Relaying to your community simplified census processes in the context of COVID-19 could help them understand the power of their participation.
Use creative and engaging content to stand out
Census memes and gifs are also a quick and easy way to stand out from heavier and more serious COVID-19 content. Following a contest for Census memes and gifs creation initiated by the bureau, there are plenty of options for you to choose from. Being witty and funny rather than simply informative and formal will help get people’s attention. These can be used by the city’s official channels and also shared by community partners who are able to use a more relaxed and humorous tone. Be sure to also check out the creatives for the count website, with over 500 census-related pieces.
Finally, now is the time to be more engaging and try to drive organic reach around your content. Sharing with your residents the current local response rate on a city or area/neighborhood level will expose them to the progress and might encourage some to complete it or convince their friends. Some cities are using a ‘challenge’ methodology to get people to pledge they’ve filled out the census and tag their neighbors and friends. Again, going for a light and casual tone rather than a serious one can make the posts much more relatable at this time.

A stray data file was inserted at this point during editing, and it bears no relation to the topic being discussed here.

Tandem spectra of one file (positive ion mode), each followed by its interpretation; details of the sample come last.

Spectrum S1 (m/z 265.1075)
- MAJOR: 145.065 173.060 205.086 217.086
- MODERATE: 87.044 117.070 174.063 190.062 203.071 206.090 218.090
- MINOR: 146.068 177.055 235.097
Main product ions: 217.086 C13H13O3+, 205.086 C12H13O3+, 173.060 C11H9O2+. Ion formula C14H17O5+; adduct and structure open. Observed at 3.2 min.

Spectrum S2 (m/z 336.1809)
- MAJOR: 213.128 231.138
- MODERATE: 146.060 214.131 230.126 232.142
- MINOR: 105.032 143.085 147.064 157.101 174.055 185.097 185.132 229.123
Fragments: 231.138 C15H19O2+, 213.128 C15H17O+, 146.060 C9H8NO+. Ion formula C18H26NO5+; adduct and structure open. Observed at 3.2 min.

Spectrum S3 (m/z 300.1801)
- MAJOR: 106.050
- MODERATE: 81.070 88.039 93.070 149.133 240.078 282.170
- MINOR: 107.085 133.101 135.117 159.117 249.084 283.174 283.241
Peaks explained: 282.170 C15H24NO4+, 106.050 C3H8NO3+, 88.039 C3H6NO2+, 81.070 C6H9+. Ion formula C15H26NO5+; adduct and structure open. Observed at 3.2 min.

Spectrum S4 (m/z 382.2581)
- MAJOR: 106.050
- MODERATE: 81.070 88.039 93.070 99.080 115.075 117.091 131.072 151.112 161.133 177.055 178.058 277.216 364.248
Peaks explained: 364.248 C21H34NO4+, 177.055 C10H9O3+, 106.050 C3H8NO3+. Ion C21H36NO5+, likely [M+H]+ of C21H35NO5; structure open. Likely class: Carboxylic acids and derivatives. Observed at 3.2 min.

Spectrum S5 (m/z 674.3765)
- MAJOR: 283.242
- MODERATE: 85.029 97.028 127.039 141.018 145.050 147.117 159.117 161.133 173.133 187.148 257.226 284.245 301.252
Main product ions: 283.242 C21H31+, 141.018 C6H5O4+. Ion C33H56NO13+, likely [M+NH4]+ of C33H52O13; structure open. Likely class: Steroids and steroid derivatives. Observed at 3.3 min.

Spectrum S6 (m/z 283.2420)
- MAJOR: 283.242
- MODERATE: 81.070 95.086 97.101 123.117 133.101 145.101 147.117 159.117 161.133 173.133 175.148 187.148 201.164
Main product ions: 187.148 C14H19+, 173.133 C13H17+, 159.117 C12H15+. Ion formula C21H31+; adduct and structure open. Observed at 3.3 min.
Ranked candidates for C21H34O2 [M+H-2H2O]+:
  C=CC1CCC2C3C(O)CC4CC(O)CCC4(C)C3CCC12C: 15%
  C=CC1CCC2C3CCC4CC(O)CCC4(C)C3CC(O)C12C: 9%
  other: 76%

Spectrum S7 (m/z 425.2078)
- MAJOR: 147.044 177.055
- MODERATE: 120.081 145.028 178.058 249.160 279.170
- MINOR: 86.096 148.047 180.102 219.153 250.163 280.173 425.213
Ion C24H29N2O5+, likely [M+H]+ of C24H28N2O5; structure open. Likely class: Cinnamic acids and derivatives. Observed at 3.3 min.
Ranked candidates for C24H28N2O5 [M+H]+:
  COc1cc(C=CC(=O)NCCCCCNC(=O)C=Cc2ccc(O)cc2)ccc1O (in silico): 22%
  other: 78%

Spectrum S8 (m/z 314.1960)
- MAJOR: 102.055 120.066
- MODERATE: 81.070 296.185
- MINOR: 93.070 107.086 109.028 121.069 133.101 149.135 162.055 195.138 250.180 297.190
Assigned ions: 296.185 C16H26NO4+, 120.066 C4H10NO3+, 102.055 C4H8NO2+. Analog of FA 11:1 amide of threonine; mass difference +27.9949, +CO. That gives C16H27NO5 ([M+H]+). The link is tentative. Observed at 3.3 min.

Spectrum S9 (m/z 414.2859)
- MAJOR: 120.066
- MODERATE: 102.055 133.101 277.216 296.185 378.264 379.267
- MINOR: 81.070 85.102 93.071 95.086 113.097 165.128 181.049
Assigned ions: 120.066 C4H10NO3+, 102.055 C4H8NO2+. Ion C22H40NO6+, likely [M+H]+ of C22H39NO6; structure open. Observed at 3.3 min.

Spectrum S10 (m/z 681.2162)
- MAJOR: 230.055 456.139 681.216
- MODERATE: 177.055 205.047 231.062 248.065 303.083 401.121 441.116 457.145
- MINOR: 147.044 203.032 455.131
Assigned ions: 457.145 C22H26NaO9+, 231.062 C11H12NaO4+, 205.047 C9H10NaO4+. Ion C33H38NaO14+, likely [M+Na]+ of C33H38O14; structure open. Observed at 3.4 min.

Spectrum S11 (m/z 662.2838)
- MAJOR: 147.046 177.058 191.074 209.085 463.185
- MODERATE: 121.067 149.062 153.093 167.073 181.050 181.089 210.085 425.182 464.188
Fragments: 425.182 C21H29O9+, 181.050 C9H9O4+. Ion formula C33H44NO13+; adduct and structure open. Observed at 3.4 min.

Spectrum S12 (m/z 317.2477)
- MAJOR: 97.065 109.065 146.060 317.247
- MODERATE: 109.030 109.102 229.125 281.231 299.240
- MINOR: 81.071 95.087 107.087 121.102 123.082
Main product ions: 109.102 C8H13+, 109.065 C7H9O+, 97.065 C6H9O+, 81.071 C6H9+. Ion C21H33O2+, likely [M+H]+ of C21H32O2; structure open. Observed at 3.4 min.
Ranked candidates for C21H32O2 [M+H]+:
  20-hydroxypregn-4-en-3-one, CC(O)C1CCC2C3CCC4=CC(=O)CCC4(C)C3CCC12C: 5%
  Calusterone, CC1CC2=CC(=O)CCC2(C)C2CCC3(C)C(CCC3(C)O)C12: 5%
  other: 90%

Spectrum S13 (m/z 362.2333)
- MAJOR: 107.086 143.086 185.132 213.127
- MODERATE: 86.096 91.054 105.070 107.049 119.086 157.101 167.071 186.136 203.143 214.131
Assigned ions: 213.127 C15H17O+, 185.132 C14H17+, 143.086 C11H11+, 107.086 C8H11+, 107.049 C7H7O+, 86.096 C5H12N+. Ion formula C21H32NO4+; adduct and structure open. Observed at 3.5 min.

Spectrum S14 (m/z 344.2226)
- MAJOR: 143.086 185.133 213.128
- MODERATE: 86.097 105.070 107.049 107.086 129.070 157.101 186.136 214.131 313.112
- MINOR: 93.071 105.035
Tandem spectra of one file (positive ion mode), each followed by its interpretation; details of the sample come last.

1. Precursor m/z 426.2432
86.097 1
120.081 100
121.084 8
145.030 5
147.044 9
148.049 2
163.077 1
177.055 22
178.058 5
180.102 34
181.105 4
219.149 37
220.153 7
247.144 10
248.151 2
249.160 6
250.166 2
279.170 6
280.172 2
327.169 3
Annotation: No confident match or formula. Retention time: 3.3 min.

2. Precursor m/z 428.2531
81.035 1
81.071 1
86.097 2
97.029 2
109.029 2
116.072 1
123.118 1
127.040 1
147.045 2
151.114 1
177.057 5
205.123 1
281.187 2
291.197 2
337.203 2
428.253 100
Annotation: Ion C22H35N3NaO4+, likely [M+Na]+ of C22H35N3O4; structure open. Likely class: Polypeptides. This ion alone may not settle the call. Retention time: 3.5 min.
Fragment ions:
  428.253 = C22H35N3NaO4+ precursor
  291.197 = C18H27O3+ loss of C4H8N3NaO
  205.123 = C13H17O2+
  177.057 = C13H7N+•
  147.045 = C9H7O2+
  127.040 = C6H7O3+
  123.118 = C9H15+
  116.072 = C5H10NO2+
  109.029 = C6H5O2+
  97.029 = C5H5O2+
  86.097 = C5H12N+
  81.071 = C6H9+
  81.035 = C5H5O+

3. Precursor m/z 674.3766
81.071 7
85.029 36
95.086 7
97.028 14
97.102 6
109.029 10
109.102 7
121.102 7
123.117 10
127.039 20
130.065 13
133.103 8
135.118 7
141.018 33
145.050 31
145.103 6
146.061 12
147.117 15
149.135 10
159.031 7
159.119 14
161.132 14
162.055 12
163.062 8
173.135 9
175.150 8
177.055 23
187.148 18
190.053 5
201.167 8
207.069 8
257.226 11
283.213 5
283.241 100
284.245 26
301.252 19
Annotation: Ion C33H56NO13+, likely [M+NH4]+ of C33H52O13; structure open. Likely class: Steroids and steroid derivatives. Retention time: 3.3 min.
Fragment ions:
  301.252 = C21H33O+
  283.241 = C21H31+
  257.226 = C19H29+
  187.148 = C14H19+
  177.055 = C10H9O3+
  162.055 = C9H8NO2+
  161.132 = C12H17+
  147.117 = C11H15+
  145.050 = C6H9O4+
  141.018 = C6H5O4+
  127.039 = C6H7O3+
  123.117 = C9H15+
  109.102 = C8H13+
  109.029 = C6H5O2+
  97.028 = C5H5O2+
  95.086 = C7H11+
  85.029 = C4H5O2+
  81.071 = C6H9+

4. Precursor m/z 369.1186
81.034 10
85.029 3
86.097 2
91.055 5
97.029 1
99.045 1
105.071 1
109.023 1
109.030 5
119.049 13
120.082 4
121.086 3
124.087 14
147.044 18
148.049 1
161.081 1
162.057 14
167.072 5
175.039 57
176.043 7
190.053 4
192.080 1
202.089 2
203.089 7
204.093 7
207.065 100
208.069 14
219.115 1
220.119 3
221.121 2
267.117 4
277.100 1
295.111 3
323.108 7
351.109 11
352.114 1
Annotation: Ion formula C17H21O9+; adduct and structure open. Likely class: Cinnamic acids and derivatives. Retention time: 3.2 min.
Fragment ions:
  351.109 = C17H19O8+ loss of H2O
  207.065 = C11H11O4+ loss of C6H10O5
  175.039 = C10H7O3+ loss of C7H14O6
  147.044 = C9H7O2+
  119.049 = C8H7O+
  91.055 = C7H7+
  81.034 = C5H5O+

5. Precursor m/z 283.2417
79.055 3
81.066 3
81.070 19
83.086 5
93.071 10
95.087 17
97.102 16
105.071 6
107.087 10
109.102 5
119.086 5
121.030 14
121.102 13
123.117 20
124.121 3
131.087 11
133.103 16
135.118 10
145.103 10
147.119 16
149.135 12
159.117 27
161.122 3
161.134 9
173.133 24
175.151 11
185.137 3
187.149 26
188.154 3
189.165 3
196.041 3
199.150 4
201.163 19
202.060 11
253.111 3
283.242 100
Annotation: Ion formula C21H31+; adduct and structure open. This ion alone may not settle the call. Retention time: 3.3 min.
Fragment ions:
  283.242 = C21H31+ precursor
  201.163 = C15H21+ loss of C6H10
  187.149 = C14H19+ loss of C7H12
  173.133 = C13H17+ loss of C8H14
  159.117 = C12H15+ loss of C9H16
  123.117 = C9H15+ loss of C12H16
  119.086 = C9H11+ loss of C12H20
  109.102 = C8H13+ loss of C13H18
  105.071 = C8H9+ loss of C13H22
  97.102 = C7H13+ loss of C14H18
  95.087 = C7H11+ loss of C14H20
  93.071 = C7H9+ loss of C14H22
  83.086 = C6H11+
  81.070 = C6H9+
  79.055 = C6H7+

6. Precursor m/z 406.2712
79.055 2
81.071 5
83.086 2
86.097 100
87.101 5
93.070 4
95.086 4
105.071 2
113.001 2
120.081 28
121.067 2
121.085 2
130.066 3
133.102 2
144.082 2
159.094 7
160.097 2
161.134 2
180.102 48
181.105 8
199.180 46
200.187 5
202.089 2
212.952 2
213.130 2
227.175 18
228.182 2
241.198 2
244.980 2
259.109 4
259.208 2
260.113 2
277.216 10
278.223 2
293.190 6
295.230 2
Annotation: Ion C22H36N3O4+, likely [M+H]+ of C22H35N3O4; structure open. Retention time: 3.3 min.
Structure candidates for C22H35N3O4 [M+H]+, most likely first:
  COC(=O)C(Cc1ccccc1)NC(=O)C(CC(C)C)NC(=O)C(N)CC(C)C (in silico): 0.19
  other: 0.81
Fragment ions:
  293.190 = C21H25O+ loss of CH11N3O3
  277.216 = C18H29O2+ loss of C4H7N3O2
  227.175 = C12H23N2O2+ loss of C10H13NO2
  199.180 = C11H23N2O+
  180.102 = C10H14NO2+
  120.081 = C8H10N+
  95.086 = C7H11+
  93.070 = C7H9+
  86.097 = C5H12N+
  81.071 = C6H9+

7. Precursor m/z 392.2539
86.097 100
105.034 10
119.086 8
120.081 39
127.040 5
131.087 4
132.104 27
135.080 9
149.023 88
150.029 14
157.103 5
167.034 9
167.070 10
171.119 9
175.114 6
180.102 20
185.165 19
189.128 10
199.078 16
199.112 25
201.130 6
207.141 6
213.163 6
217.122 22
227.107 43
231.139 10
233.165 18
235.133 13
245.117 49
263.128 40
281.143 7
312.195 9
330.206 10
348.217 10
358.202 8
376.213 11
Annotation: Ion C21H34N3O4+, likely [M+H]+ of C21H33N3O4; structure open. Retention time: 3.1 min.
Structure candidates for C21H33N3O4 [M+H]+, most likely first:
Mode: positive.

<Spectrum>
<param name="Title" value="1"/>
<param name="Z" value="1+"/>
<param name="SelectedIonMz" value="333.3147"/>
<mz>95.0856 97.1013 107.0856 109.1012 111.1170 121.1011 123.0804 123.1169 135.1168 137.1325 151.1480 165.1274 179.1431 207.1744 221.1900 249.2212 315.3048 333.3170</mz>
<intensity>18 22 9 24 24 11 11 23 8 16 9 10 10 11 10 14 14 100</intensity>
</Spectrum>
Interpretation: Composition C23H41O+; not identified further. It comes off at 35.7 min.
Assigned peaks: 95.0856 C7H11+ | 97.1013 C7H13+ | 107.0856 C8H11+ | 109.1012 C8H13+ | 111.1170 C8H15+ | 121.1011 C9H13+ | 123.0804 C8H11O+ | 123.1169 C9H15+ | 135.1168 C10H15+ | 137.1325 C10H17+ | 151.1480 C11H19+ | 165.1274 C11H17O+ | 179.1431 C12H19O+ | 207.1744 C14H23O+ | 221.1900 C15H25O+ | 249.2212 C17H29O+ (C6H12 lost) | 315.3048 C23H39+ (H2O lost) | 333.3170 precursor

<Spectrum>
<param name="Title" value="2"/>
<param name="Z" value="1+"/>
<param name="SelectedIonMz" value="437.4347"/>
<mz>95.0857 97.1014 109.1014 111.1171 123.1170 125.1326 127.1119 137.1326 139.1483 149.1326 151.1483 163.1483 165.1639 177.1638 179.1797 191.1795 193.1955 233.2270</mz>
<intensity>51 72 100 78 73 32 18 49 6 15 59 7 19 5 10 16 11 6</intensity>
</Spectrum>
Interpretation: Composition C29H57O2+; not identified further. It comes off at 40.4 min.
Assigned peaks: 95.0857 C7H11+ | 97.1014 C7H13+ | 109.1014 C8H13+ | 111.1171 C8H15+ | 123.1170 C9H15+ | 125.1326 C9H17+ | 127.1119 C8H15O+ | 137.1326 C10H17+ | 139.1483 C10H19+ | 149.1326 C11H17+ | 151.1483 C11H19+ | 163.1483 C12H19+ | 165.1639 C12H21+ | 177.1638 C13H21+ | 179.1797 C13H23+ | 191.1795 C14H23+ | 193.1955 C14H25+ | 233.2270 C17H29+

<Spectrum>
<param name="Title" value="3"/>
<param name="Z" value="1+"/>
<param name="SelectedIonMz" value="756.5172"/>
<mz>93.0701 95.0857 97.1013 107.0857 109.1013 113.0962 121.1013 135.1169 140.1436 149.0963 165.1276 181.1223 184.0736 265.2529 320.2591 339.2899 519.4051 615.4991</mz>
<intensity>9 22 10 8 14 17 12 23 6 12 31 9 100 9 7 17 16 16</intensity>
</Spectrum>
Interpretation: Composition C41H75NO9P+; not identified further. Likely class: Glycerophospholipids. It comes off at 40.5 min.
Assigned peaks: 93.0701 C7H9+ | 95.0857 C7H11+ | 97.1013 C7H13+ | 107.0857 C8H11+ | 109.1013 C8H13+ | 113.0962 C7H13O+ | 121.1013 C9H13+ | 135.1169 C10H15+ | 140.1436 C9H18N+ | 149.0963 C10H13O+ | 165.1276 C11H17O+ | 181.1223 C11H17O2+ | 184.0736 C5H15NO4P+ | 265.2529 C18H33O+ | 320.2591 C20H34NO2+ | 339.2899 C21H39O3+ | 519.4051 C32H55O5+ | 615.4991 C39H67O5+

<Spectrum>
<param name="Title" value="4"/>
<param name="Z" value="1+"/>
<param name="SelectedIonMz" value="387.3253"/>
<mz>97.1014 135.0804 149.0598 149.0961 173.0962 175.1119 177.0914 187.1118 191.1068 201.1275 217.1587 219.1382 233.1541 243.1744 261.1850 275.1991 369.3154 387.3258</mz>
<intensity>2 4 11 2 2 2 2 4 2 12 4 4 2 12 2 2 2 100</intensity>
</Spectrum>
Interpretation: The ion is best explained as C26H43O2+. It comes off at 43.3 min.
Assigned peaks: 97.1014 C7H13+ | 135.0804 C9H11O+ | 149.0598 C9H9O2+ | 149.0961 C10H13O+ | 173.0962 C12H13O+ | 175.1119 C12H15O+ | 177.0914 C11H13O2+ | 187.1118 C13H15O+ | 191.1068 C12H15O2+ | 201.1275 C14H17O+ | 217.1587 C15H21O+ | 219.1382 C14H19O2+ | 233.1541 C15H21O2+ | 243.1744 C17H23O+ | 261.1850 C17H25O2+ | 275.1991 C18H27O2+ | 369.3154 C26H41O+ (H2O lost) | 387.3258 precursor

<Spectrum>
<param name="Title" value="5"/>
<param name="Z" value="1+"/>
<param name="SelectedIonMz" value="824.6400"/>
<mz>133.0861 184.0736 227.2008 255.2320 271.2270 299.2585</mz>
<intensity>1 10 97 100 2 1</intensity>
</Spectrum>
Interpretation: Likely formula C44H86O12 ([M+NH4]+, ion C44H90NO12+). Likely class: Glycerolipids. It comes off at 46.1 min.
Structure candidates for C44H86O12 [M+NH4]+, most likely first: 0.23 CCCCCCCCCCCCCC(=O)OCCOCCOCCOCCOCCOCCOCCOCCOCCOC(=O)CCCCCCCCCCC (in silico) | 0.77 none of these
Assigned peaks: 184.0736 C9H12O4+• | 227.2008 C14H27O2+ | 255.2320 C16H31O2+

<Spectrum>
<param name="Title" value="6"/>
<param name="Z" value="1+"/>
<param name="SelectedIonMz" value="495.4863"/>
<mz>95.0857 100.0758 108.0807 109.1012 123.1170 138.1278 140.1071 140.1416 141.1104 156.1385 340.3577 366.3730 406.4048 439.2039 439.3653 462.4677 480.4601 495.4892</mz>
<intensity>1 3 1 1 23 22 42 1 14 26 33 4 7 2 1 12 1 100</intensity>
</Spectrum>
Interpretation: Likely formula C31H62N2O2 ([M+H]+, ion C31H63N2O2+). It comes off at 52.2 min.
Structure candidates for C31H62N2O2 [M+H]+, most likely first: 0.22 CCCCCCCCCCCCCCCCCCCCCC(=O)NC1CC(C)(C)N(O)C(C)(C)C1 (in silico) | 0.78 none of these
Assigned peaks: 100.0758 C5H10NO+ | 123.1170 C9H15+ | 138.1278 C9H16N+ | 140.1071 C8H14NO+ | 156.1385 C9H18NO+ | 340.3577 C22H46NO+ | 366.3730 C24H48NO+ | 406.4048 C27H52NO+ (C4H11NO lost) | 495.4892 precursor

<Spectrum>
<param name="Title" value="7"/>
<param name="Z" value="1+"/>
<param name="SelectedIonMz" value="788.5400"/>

Example texts for a post could be:
Ensuring a complete count is perhaps more critical and challenging than ever before – yet it also presents powerful new opportunities to reach your community. In addition, The Zencity platform allows cities to follow all the Census-related feedback from residents in real-time. By assessing this discourse, you can accurately adjust your content and messaging to address their needs and questions associated with the count. When trying out new and adapted messaging, you can also use Zecnicty to monitor community perception and adapt as necessary.
Are you a Zencity? Directly access your Census Project here.
Not a Zen-city/county? Learn how we can help you navigate this ‘New Normal’ with our unique Action Plan for cities and counties. Read more.